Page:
All of these ads are super-costly. Fox says the average cost of 30 seconds during the Super Bowl is $1.6 million. That works out to $53,333 per second (about as long as it takes to say Philadelphia), is almost double what an ad cost in 1993 ($850,000) and sets a new Bowl record. (Last year, the average cost was $1.3 million.) Some ads cost more than others. Anheuser-Busch pays extra to ensure that nocompeting beer can buy an ad. (You might see an ad for Michelob, but that’s anAnheuser-Busch brand.) The all-time TV ad record was set last year by the final episode of “Seinfeld,” which brought in an average of $1.7 million per 30 seconds, even though it didn’t have as many viewers (though it was close) as last year’s Broncos-Packers Super Bowl matchup.
A future Super Bowl will probably beat that all-time record because Super Bowl ads have gone up in price every year since the first game was played in 1967. The Super Bowl can attract that kind of money because it also usually attracts the year’s biggest TV audience. Five of the 10 most-watched TV shows in the history of the tube have been Super Bowls, according to Nielsen Media Research. Fully one-quarter of the 100 most-watched shows in history were Super Bowls.
(Trivia note: The most-watched show of all time was the final “M*A*S*H” episode CBS aired Feb. 23, 1983. Slightly more than 60 percent of all TV sets nationwide were tuned to it.) Because the Super Bowl audience is largely males between ages 18 and 49 –just the folks some advertisers want to reach — the National Football League charges plenty for TV rights. Fox has agreed to pay the NFL $550 million a year for eight seasons to broadcast the Super Bowl plus other games. Fox is bragging that the ads that are seen during the game itself will be only apiece of its profits Sunday. The network seeks to turn the game into an all-dayevent, with a seven-hour long pregame extravaganza to start at 11 a.m. Sponsorsof the pregame show include Blockbuster Entertainment and Pizza Hut. There’s also a postgame show, for which General Motors’ Pontiac Division will be the major sponsor. Pre- and post- cost less because they attract fewer viewers thanthe game itself.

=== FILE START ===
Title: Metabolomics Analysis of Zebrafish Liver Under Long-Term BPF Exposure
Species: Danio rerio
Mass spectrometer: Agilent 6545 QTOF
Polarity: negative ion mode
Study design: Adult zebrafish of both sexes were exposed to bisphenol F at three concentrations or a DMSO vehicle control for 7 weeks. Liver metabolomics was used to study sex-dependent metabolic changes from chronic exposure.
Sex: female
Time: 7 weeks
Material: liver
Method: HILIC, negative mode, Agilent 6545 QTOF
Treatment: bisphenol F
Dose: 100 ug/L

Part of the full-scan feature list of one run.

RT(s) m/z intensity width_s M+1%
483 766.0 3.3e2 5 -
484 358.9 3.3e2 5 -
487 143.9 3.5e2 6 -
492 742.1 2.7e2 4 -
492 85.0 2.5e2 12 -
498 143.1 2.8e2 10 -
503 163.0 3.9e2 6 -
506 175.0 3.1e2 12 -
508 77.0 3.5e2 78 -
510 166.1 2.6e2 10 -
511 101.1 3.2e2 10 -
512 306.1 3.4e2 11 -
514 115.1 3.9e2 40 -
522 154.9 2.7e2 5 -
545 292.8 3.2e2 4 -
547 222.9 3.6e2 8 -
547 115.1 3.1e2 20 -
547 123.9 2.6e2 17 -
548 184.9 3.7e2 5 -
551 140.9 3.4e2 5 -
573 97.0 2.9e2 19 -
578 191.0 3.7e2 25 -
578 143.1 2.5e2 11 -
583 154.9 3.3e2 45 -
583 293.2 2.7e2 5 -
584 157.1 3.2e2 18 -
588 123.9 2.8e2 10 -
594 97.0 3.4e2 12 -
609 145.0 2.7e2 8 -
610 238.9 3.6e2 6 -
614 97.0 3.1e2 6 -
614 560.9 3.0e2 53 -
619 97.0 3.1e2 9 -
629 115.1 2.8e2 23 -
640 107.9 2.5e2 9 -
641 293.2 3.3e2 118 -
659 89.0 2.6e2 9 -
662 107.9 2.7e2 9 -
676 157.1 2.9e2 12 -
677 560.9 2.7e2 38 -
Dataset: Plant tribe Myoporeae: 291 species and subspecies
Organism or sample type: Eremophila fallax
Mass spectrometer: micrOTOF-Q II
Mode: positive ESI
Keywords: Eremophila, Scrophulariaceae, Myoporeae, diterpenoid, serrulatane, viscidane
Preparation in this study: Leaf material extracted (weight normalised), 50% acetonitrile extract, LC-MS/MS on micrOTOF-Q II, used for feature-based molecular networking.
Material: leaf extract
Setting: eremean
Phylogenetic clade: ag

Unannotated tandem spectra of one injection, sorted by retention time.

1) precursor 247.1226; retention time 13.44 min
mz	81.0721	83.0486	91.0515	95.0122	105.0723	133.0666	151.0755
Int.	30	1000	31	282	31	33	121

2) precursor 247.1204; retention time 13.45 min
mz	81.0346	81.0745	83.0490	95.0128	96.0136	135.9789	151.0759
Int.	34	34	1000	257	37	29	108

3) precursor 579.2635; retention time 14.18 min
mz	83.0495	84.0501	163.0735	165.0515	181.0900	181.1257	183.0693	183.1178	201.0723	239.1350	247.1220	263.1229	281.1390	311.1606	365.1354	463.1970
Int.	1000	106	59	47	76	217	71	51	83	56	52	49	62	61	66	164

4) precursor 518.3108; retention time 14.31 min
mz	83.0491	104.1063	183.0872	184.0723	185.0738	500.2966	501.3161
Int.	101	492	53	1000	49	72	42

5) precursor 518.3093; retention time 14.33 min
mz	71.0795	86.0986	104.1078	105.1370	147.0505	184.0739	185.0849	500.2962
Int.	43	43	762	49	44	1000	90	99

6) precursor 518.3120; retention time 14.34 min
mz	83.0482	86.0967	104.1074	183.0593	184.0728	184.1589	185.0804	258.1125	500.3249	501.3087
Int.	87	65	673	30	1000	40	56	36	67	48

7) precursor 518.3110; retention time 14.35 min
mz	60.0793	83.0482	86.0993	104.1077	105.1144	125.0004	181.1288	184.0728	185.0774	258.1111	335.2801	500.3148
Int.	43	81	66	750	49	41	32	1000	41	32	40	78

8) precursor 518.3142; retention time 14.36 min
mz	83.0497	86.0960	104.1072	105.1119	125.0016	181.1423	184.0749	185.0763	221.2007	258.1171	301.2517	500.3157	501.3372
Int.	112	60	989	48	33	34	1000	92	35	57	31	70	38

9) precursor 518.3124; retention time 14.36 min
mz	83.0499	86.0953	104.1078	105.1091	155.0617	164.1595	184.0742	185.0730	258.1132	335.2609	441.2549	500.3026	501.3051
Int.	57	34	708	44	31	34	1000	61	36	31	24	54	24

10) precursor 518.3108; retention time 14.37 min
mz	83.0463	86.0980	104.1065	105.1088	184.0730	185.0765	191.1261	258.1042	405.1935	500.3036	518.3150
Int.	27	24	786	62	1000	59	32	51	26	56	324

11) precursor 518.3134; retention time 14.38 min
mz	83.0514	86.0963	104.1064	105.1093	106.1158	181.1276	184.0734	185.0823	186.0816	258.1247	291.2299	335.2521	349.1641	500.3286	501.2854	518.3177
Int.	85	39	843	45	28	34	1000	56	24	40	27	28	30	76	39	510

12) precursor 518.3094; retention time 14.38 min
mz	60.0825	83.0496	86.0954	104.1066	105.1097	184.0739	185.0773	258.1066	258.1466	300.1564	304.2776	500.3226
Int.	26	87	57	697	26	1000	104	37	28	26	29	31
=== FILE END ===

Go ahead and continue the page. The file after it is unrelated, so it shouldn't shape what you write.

There have been predictions by ad agencies that this year’s game won’t attract as many viewers as last year’s game because many assume the Atlanta Falcons won’t be a tough enough challenge for the defending champion Denver Broncos. But, if the past is any indication, even if the Super Bowl game isn’t super, the audience will be.